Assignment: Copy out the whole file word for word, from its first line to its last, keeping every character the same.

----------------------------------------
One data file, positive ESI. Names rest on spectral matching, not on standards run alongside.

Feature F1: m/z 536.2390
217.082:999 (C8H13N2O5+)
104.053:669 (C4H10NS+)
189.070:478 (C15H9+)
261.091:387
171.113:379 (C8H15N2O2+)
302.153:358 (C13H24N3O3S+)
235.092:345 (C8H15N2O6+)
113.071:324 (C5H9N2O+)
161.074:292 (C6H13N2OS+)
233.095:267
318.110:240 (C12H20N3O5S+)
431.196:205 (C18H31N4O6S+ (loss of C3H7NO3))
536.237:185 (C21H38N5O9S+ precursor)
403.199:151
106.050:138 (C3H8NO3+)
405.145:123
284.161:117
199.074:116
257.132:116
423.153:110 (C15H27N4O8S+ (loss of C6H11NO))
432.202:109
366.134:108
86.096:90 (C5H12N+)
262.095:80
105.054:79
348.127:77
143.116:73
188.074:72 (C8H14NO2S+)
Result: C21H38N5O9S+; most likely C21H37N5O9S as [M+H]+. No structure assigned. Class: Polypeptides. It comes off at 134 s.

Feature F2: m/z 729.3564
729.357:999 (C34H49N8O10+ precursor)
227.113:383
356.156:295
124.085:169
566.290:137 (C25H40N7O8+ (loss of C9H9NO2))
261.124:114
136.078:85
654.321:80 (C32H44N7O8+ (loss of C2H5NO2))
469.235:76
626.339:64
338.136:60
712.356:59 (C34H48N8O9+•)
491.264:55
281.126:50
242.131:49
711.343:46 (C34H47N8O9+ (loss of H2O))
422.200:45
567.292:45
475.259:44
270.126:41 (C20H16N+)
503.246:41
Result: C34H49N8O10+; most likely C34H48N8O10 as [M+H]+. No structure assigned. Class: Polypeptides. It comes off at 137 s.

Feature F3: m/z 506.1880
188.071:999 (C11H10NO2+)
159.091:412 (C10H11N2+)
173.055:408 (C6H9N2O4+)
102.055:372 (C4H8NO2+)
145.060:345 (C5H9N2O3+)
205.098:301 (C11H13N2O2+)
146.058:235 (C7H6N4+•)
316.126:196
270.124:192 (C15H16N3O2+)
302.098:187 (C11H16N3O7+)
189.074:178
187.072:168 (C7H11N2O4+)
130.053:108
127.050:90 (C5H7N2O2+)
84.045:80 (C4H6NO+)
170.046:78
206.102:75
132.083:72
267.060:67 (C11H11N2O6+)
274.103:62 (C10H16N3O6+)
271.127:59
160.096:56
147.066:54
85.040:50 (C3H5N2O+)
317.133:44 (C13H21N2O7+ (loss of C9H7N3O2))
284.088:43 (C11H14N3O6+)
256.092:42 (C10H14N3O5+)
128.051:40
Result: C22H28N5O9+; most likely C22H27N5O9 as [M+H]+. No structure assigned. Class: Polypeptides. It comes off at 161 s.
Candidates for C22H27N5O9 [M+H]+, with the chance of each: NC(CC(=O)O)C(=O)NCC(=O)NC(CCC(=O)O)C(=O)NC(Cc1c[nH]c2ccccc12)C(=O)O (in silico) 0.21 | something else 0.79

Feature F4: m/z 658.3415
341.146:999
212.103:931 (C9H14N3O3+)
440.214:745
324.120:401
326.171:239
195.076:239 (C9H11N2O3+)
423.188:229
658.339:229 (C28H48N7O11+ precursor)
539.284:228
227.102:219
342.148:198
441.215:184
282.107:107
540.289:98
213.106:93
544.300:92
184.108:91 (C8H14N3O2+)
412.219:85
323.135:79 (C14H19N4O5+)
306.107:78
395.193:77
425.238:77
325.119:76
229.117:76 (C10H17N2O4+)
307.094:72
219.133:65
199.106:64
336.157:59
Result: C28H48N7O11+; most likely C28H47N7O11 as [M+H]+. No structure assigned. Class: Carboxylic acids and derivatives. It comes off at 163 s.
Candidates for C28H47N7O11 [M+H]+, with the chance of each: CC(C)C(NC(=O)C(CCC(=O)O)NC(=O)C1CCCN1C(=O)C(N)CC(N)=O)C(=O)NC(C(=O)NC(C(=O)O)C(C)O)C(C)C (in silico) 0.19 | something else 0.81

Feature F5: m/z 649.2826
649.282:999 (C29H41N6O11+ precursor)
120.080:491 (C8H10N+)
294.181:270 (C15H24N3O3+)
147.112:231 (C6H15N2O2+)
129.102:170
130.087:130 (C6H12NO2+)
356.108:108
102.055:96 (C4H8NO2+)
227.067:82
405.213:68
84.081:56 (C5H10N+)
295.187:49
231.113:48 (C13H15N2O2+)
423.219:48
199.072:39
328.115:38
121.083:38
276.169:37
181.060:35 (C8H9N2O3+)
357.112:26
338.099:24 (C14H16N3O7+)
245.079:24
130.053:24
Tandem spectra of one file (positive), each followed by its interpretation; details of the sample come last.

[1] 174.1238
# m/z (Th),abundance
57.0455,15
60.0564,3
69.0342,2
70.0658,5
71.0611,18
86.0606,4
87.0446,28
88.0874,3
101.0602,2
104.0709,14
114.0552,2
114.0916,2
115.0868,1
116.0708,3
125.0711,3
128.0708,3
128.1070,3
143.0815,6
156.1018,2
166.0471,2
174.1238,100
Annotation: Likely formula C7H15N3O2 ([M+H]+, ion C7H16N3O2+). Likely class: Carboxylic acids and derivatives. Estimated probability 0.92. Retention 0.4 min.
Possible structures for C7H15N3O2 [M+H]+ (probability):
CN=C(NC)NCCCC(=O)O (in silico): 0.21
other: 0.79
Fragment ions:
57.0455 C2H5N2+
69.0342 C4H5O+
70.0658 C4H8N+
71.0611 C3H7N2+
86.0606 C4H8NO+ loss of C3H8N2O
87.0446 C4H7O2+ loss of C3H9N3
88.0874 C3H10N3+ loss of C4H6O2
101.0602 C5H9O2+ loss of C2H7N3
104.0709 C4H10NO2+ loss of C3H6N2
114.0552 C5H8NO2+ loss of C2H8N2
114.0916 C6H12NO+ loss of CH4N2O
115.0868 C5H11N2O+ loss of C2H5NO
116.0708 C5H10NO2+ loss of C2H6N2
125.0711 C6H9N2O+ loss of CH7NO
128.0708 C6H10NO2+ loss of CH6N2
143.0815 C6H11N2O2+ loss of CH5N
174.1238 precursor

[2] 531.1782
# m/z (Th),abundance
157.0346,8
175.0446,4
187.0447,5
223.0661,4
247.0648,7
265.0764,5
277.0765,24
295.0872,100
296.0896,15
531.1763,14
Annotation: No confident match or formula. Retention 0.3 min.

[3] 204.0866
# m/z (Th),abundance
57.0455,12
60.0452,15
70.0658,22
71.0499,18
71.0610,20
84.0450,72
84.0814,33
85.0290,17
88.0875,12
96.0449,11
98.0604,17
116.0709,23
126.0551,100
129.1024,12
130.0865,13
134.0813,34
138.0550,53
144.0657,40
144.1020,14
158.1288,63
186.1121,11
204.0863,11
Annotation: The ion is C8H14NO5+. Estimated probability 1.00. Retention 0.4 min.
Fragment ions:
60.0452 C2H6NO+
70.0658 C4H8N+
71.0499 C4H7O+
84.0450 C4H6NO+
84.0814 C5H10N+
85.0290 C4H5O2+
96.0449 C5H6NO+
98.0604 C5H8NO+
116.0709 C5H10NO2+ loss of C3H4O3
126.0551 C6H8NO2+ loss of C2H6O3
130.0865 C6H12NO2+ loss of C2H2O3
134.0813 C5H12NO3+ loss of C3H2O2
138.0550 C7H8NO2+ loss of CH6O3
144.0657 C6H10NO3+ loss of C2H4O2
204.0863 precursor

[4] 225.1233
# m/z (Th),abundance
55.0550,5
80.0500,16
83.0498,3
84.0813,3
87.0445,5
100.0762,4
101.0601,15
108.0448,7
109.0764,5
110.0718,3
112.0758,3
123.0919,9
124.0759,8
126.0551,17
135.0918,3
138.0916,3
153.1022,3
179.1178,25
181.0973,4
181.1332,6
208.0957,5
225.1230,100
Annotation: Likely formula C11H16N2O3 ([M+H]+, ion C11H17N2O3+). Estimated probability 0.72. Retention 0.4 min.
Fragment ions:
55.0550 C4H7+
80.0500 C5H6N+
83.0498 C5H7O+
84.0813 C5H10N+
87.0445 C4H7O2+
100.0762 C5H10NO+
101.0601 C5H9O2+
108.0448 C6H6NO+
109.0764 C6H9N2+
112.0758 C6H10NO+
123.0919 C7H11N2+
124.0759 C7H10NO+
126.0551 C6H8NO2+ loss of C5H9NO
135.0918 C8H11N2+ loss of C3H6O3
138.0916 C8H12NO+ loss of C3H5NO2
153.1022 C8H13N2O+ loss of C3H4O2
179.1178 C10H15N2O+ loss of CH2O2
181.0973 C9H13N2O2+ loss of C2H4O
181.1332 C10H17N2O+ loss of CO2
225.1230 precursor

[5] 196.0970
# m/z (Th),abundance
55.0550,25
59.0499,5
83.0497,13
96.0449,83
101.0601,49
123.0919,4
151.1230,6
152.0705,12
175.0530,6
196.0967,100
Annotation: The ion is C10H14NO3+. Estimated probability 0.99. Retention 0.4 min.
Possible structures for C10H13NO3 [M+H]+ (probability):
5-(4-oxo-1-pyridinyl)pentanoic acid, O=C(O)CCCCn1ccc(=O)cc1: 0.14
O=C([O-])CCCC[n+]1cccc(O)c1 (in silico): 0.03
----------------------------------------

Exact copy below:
One data file, positive ESI. Names rest on spectral matching, not on standards run alongside.

Feature F1: m/z 536.2390
217.082:999 (C8H13N2O5+)
104.053:669 (C4H10NS+)
189.070:478 (C15H9+)
261.091:387
171.113:379 (C8H15N2O2+)
302.153:358 (C13H24N3O3S+)
235.092:345 (C8H15N2O6+)
113.071:324 (C5H9N2O+)
161.074:292 (C6H13N2OS+)
233.095:267
318.110:240 (C12H20N3O5S+)
431.196:205 (C18H31N4O6S+ (loss of C3H7NO3))
536.237:185 (C21H38N5O9S+ precursor)
403.199:151
106.050:138 (C3H8NO3+)
405.145:123
284.161:117
199.074:116
257.132:116
423.153:110 (C15H27N4O8S+ (loss of C6H11NO))
432.202:109
366.134:108
86.096:90 (C5H12N+)
262.095:80
105.054:79
348.127:77
143.116:73
188.074:72 (C8H14NO2S+)
Result: C21H38N5O9S+; most likely C21H37N5O9S as [M+H]+. No structure assigned. Class: Polypeptides. It comes off at 134 s.

Feature F2: m/z 729.3564
729.357:999 (C34H49N8O10+ precursor)
227.113:383
356.156:295
124.085:169
566.290:137 (C25H40N7O8+ (loss of C9H9NO2))
261.124:114
136.078:85
654.321:80 (C32H44N7O8+ (loss of C2H5NO2))
469.235:76
626.339:64
338.136:60
712.356:59 (C34H48N8O9+•)
491.264:55
281.126:50
242.131:49
711.343:46 (C34H47N8O9+ (loss of H2O))
422.200:45
567.292:45
475.259:44
270.126:41 (C20H16N+)
503.246:41
Result: C34H49N8O10+; most likely C34H48N8O10 as [M+H]+. No structure assigned. Class: Polypeptides. It comes off at 137 s.

Feature F3: m/z 506.1880
188.071:999 (C11H10NO2+)
159.091:412 (C10H11N2+)
173.055:408 (C6H9N2O4+)
102.055:372 (C4H8NO2+)
145.060:345 (C5H9N2O3+)
205.098:301 (C11H13N2O2+)
146.058:235 (C7H6N4+•)
316.126:196
270.124:192 (C15H16N3O2+)
302.098:187 (C11H16N3O7+)
189.074:178
187.072:168 (C7H11N2O4+)
130.053:108
127.050:90 (C5H7N2O2+)
84.045:80 (C4H6NO+)
170.046:78
206.102:75
132.083:72
267.060:67 (C11H11N2O6+)
274.103:62 (C10H16N3O6+)
271.127:59
160.096:56
147.066:54
85.040:50 (C3H5N2O+)
317.133:44 (C13H21N2O7+ (loss of C9H7N3O2))
284.088:43 (C11H14N3O6+)
256.092:42 (C10H14N3O5+)
128.051:40
Result: C22H28N5O9+; most likely C22H27N5O9 as [M+H]+. No structure assigned. Class: Polypeptides. It comes off at 161 s.
Candidates for C22H27N5O9 [M+H]+, with the chance of each: NC(CC(=O)O)C(=O)NCC(=O)NC(CCC(=O)O)C(=O)NC(Cc1c[nH]c2ccccc12)C(=O)O (in silico) 0.21 | something else 0.79

Feature F4: m/z 658.3415
341.146:999
212.103:931 (C9H14N3O3+)
440.214:745
324.120:401
326.171:239
195.076:239 (C9H11N2O3+)
423.188:229
658.339:229 (C28H48N7O11+ precursor)
539.284:228
227.102:219
342.148:198
441.215:184
282.107:107
540.289:98
213.106:93
544.300:92
184.108:91 (C8H14N3O2+)
412.219:85
323.135:79 (C14H19N4O5+)
306.107:78
395.193:77
425.238:77
325.119:76
229.117:76 (C10H17N2O4+)
307.094:72
219.133:65
199.106:64
336.157:59
Result: C28H48N7O11+; most likely C28H47N7O11 as [M+H]+. No structure assigned. Class: Carboxylic acids and derivatives. It comes off at 163 s.
Candidates for C28H47N7O11 [M+H]+, with the chance of each: CC(C)C(NC(=O)C(CCC(=O)O)NC(=O)C1CCCN1C(=O)C(N)CC(N)=O)C(=O)NC(C(=O)NC(C(=O)O)C(C)O)C(C)C (in silico) 0.19 | something else 0.81

Feature F5: m/z 649.2826
649.282:999 (C29H41N6O11+ precursor)
120.080:491 (C8H10N+)
294.181:270 (C15H24N3O3+)
147.112:231 (C6H15N2O2+)
129.102:170
130.087:130 (C6H12NO2+)
356.108:108
102.055:96 (C4H8NO2+)
227.067:82
405.213:68
84.081:56 (C5H10N+)
295.187:49
231.113:48 (C13H15N2O2+)
423.219:48
199.072:39
328.115:38
121.083:38
276.169:37
181.060:35 (C8H9N2O3+)
357.112:26
338.099:24 (C14H16N3O7+)
245.079:24
130.053:24
Tandem spectra of one file (positive), each followed by its interpretation; details of the sample come last.

[1] 174.1238
# m/z (Th),abundance
57.0455,15
60.0564,3
69.0342,2
70.0658,5
71.0611,18
86.0606,4
87.0446,28
88.0874,3
101.0602,2
104.0709,14
114.0552,2
114.0916,2
115.0868,1
116.0708,3
125.0711,3
128.0708,3
128.1070,3
143.0815,6
156.1018,2
166.0471,2
174.1238,100
Annotation: Likely formula C7H15N3O2 ([M+H]+, ion C7H16N3O2+). Likely class: Carboxylic acids and derivatives. Estimated probability 0.92. Retention 0.4 min.
Possible structures for C7H15N3O2 [M+H]+ (probability):
CN=C(NC)NCCCC(=O)O (in silico): 0.21
other: 0.79
Fragment ions:
57.0455 C2H5N2+
69.0342 C4H5O+
70.0658 C4H8N+
71.0611 C3H7N2+
86.0606 C4H8NO+ loss of C3H8N2O
87.0446 C4H7O2+ loss of C3H9N3
88.0874 C3H10N3+ loss of C4H6O2
101.0602 C5H9O2+ loss of C2H7N3
104.0709 C4H10NO2+ loss of C3H6N2
114.0552 C5H8NO2+ loss of C2H8N2
114.0916 C6H12NO+ loss of CH4N2O
115.0868 C5H11N2O+ loss of C2H5NO
116.0708 C5H10NO2+ loss of C2H6N2
125.0711 C6H9N2O+ loss of CH7NO
128.0708 C6H10NO2+ loss of CH6N2
143.0815 C6H11N2O2+ loss of CH5N
174.1238 precursor

[2] 531.1782
# m/z (Th),abundance
157.0346,8
175.0446,4
187.0447,5
223.0661,4
247.0648,7
265.0764,5
277.0765,24
295.0872,100
296.0896,15
531.1763,14
Annotation: No confident match or formula. Retention 0.3 min.

[3] 204.0866
# m/z (Th),abundance
57.0455,12
60.0452,15
70.0658,22
71.0499,18
71.0610,20
84.0450,72
84.0814,33
85.0290,17
88.0875,12
96.0449,11
98.0604,17
116.0709,23
126.0551,100
129.1024,12
130.0865,13
134.0813,34
138.0550,53
144.0657,40
144.1020,14
158.1288,63
186.1121,11
204.0863,11
Annotation: The ion is C8H14NO5+. Estimated probability 1.00. Retention 0.4 min.
Fragment ions:
60.0452 C2H6NO+
70.0658 C4H8N+
71.0499 C4H7O+
84.0450 C4H6NO+
84.0814 C5H10N+
85.0290 C4H5O2+
96.0449 C5H6NO+
98.0604 C5H8NO+
116.0709 C5H10NO2+ loss of C3H4O3
126.0551 C6H8NO2+ loss of C2H6O3
130.0865 C6H12NO2+ loss of C2H2O3
134.0813 C5H12NO3+ loss of C3H2O2
138.0550 C7H8NO2+ loss of CH6O3
144.0657 C6H10NO3+ loss of C2H4O2
204.0863 precursor

[4] 225.1233
# m/z (Th),abundance
55.0550,5
80.0500,16
83.0498,3
84.0813,3
87.0445,5
100.0762,4
101.0601,15
108.0448,7
109.0764,5
110.0718,3
112.0758,3
123.0919,9
124.0759,8
126.0551,17
135.0918,3
138.0916,3
153.1022,3
179.1178,25
181.0973,4
181.1332,6
208.0957,5
225.1230,100
Annotation: Likely formula C11H16N2O3 ([M+H]+, ion C11H17N2O3+). Estimated probability 0.72. Retention 0.4 min.
Fragment ions:
55.0550 C4H7+
80.0500 C5H6N+
83.0498 C5H7O+
84.0813 C5H10N+
87.0445 C4H7O2+
100.0762 C5H10NO+
101.0601 C5H9O2+
108.0448 C6H6NO+
109.0764 C6H9N2+
112.0758 C6H10NO+
123.0919 C7H11N2+
124.0759 C7H10NO+
126.0551 C6H8NO2+ loss of C5H9NO
135.0918 C8H11N2+ loss of C3H6O3
138.0916 C8H12NO+ loss of C3H5NO2
153.1022 C8H13N2O+ loss of C3H4O2
179.1178 C10H15N2O+ loss of CH2O2
181.0973 C9H13N2O2+ loss of C2H4O
181.1332 C10H17N2O+ loss of CO2
225.1230 precursor

[5] 196.0970
# m/z (Th),abundance
55.0550,25
59.0499,5
83.0497,13
96.0449,83
101.0601,49
123.0919,4
151.1230,6
152.0705,12
175.0530,6
196.0967,100
Annotation: The ion is C10H14NO3+. Estimated probability 0.99. Retention 0.4 min.
Possible structures for C10H13NO3 [M+H]+ (probability):
5-(4-oxo-1-pyridinyl)pentanoic acid, O=C(O)CCCCn1ccc(=O)cc1: 0.14
O=C([O-])CCCC[n+]1cccc(O)c1 (in silico): 0.03